Second good change, Inspector Gadget:


French Stewart is a far better live-action counterpart for Gadget than Matthew Broderick was. For one thing, Stewart is closer in “character” to the cartoon Gadget. In the show, Gadget is a bumbling, self-absorbed, easily fooled, prone to glory hogging, and easily distracted/careless person. But we love him because he’s a dork and his niece loves him to bits; and at least he always does right by her. In the first movie, the writers clearly cast Matthew in the hopes of making Gadget a sympathetic and lost-puppy sort of character: more of an “adorable bumbler” where you feel pity for him rather than laughter and a little irritation at his irrational conclusions and actions. French Stewart on the other hand is closer to the cartoon Gadget because he jumps to conclusions; makes irrational and foolish arrests of good, law-abiding citizens; he’s a little ego-centric, and over-confident, but he has an honest heart behind it all.

Secondly, French Stewart has a closer “performance” to the cartoon Gadget. Stewart is a little bit like your poor-man’s John De Lancie; and the way he plays his lines and speaks his words is actually reminiscent of Don Adams’ performance as the original Gadget: with his emphasis on certain words and his stretching of vowel sounds; except without the rise in pitch. And Don Adams didn’t actually talk like that all the time either; he was only doing that voice initially for his signature role in Get Smart: sort of his own exaggerated impersonation of classic actor, William Powell. And of course the voice just stuck to Don like glue after that. It became his persona for any character he played.

Stewart also has a more distinct and quirky looking face: the long nose, an expressive mouth, and a general facial expression that spells over-confidence and says “oh yeah… I got this.” With Broderek, it was nothing but wide-eyed innocence and child-like curiosity that just looked like he was dressing up as Gadget for Halloween rather than legitimately playing the character. Stewart also seems more adept at the physical comedy and playing up the gags better than Broderek was. Broderek would usually look stunned at everything that happened to him; but Stewart looks annoyed, ticked, surprised, curious, confounded; and many other varied expressions and emotions.

Third good change, the Theme Song:

I can agree with Doug Walker (The Nostalgia Critic) that being able to hear the Inspector Gadget theme on the big-screen back in ’99 was cool: “the first time.” But afterwards you realize that it just doesn’t stand up to that amazing grungy synth sound that the original had. It was always sort of weird and dark, but catchy and fun all at the same time. The version in the first movie was a watered down and lazy rendition with rather poor backup singers; and not a single bit of synth to speak of.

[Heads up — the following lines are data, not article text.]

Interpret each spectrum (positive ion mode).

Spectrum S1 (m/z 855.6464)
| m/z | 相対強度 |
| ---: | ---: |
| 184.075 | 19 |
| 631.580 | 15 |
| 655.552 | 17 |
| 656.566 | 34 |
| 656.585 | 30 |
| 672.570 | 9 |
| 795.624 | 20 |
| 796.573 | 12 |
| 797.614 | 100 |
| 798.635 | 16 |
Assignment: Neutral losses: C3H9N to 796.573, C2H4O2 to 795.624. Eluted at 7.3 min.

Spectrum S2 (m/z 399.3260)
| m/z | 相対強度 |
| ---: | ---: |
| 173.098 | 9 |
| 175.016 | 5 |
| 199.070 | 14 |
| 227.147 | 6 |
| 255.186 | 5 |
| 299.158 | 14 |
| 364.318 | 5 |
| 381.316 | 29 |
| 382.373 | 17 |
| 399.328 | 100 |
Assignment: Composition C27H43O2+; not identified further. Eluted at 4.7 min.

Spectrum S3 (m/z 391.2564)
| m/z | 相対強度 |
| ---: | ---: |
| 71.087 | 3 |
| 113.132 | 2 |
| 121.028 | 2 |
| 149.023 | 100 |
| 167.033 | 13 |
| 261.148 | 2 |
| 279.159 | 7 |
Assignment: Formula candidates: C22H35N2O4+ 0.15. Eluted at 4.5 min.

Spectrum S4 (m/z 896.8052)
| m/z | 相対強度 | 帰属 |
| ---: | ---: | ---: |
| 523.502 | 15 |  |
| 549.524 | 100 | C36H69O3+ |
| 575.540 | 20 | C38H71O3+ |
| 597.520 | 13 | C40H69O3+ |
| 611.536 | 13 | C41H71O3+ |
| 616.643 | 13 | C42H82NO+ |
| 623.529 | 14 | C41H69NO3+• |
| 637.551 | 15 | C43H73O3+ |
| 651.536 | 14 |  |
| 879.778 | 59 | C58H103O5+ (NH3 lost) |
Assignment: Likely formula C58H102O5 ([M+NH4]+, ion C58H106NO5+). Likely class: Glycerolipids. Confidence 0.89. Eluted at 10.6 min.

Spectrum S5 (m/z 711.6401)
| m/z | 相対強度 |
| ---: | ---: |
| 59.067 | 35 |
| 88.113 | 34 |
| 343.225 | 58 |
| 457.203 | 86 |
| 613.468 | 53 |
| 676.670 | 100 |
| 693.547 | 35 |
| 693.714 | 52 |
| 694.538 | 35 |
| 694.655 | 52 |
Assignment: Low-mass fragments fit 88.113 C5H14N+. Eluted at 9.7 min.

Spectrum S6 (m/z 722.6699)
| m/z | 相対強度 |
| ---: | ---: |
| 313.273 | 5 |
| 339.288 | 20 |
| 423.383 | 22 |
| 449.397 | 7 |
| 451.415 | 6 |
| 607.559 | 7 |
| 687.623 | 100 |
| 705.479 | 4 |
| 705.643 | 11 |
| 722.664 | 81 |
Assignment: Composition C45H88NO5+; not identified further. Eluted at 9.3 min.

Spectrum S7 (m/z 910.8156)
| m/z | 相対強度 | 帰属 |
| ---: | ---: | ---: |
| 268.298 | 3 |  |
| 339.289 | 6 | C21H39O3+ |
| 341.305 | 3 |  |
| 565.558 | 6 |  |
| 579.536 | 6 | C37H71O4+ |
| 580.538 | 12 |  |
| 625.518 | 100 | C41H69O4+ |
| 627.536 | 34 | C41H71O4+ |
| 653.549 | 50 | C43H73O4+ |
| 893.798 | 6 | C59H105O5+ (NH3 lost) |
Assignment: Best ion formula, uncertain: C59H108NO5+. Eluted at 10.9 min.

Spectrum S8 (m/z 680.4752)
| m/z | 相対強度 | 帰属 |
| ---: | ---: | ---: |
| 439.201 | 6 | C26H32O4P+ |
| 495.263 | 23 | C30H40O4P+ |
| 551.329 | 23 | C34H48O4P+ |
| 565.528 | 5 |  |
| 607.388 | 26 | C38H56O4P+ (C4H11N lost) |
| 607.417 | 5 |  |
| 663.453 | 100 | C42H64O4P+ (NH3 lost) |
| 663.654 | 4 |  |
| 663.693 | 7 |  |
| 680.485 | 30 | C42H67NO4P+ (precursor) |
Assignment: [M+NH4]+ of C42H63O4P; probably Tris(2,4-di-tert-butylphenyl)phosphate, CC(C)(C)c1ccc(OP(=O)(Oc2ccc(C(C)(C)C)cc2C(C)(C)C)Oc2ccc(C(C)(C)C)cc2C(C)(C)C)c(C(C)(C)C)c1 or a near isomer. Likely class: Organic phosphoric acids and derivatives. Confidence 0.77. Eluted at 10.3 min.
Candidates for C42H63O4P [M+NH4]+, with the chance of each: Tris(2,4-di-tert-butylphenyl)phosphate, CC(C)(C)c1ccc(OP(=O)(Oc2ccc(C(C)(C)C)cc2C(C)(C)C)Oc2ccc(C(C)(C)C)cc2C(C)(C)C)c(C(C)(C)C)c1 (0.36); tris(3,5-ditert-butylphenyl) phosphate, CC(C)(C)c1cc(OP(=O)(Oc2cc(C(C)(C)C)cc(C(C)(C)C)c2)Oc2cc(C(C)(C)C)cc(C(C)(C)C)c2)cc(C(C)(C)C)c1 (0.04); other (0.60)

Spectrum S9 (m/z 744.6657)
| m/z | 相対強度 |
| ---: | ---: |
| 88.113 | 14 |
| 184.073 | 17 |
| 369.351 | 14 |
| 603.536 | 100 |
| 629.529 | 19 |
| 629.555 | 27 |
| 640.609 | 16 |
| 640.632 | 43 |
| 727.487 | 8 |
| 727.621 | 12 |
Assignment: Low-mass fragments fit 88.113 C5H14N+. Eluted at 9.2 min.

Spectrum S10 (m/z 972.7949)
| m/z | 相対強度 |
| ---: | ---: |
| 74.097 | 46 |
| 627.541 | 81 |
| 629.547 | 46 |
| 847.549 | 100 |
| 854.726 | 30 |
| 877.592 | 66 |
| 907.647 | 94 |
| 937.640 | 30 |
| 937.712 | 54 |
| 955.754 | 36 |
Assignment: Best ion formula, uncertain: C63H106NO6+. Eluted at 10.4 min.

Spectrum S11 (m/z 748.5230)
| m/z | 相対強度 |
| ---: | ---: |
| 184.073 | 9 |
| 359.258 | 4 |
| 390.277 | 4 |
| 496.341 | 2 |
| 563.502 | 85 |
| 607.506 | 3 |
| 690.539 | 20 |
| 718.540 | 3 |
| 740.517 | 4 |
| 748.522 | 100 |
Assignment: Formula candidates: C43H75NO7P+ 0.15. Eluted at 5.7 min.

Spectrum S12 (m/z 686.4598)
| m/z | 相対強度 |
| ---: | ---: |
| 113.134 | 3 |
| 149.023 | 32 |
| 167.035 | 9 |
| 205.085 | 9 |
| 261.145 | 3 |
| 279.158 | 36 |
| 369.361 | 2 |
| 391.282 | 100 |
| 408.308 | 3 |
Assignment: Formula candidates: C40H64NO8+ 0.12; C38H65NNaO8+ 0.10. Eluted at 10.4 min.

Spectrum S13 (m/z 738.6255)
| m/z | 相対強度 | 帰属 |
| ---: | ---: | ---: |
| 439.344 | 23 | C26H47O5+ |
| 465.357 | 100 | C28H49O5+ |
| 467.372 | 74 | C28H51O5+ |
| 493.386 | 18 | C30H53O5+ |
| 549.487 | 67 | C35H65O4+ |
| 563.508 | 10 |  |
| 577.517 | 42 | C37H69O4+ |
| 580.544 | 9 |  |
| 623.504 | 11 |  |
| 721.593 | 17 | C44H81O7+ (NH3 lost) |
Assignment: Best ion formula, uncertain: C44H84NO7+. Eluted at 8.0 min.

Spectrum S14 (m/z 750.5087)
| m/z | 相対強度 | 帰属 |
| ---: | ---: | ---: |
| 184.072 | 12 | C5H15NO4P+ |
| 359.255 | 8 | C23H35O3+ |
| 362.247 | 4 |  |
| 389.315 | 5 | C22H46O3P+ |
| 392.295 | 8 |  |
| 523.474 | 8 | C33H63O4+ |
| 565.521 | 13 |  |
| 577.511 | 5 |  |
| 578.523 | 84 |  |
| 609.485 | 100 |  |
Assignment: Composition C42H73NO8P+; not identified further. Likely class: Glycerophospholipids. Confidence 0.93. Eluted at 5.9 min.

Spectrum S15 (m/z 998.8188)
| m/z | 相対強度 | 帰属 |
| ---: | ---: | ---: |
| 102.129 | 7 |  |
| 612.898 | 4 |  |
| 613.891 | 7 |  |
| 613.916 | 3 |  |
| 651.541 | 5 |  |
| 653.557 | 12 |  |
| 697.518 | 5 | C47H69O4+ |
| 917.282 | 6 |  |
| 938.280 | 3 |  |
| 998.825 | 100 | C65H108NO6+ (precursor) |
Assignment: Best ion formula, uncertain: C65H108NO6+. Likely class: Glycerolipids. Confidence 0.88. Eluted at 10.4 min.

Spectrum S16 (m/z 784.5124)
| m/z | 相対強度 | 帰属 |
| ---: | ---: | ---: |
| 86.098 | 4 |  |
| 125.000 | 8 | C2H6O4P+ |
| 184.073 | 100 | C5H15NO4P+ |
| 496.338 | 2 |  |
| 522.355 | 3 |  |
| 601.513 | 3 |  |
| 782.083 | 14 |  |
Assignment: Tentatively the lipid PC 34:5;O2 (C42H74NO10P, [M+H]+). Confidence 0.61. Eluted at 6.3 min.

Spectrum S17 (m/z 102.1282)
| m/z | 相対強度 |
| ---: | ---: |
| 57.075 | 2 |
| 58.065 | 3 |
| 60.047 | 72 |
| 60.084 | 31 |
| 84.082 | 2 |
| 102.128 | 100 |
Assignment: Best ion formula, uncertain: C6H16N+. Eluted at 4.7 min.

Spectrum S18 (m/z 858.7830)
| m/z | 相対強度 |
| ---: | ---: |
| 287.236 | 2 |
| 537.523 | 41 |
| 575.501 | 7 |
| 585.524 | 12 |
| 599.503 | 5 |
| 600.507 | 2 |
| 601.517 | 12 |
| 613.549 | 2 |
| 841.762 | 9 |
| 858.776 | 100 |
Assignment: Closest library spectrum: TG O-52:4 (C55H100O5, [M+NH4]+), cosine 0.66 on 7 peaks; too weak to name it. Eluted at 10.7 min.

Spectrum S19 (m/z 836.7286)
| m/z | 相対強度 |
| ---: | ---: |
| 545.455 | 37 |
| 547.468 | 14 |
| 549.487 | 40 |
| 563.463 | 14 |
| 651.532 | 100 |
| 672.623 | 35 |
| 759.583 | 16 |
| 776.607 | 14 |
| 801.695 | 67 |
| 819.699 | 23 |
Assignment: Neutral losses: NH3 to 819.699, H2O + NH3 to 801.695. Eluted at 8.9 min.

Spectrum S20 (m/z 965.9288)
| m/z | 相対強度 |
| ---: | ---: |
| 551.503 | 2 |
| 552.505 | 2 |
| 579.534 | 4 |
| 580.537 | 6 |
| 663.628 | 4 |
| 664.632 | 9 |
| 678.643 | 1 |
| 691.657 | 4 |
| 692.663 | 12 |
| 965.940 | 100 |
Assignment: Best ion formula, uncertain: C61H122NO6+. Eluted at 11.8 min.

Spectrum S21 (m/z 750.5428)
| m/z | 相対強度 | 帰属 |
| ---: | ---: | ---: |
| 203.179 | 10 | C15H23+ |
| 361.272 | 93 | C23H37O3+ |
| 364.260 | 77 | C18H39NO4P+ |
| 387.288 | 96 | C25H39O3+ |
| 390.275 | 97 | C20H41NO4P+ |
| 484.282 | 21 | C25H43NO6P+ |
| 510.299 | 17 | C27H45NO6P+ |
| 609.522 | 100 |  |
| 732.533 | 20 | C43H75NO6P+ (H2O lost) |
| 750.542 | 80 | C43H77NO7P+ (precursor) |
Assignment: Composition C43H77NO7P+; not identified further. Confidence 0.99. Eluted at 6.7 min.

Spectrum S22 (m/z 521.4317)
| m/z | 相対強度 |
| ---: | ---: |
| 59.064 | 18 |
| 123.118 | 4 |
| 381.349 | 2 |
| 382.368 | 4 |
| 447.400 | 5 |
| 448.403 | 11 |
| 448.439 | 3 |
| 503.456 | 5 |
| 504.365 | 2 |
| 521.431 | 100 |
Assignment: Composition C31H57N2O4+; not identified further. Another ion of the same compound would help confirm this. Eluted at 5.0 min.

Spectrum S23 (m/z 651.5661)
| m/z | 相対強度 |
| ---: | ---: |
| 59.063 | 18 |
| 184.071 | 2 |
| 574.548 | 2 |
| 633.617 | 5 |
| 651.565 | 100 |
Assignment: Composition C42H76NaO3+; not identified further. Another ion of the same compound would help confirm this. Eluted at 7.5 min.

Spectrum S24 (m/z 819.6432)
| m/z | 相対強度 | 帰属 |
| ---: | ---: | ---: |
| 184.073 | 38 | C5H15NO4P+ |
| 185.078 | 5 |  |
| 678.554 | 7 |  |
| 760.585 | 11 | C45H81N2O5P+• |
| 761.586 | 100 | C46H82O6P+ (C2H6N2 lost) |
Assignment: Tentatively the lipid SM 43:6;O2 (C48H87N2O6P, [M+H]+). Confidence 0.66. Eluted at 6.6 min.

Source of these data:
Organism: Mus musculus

In Inspector Gadget 2, they change it up quite a bit by making it a horn heavy tune with low trombones and clarinets, high brass, and some tooting oboes for good measure: all backed by a hip-hop percussion section and the sounds of ratchets and mechanical screwdrivers. Now it has character, now it has flavor, and it represents the tone of the sequel perfectly. This theme has spunk, and lots of it.

Even the version of the theme used in the sequel’s trailers and DVD menu is a better remix than the version from the first movie.

Now onto the sort-of good, sort-of bad changes. Starting with The Chief:

Originally known as Chief Quimby, the Chief would follow Gadget to where ever he went in order to give him important messages about his next assignment personally. And in a similar vein to M and James Bond, Charlie and the Angels, or Major Monogram and Agent Perry from Phineas and Ferb; Chief Quimby and Inspector Gadget were part of a world-wide investigative operation that was tasked to follow Doctor Claw wherever he went in order to stop his evil plans and try to bring him to justice once and for all.

But when the first Inspector Gadget movie came out, all of that M.A.D. Organization, World Domination, and world traveling stuff went out the window. Instead of Gadget going anywhere to track down Doctor Claw, like James Bond going after Blowfeld; Gadget now stays grounded to one single city known as Riverton, and goes out serving justice to the regular small-time criminals plaguing the city. This then turned the Chief into a regular police chief rather than someone similar to The Chief in Get Smart, who could send Gadget anywhere. Gadget thereby becomes less interesting because he isn’t an international hero, and the Chief becomes less important because he turns into just your regular run-of-the-mill “angry police chief,” fed-up with Gadget’s goofy antics.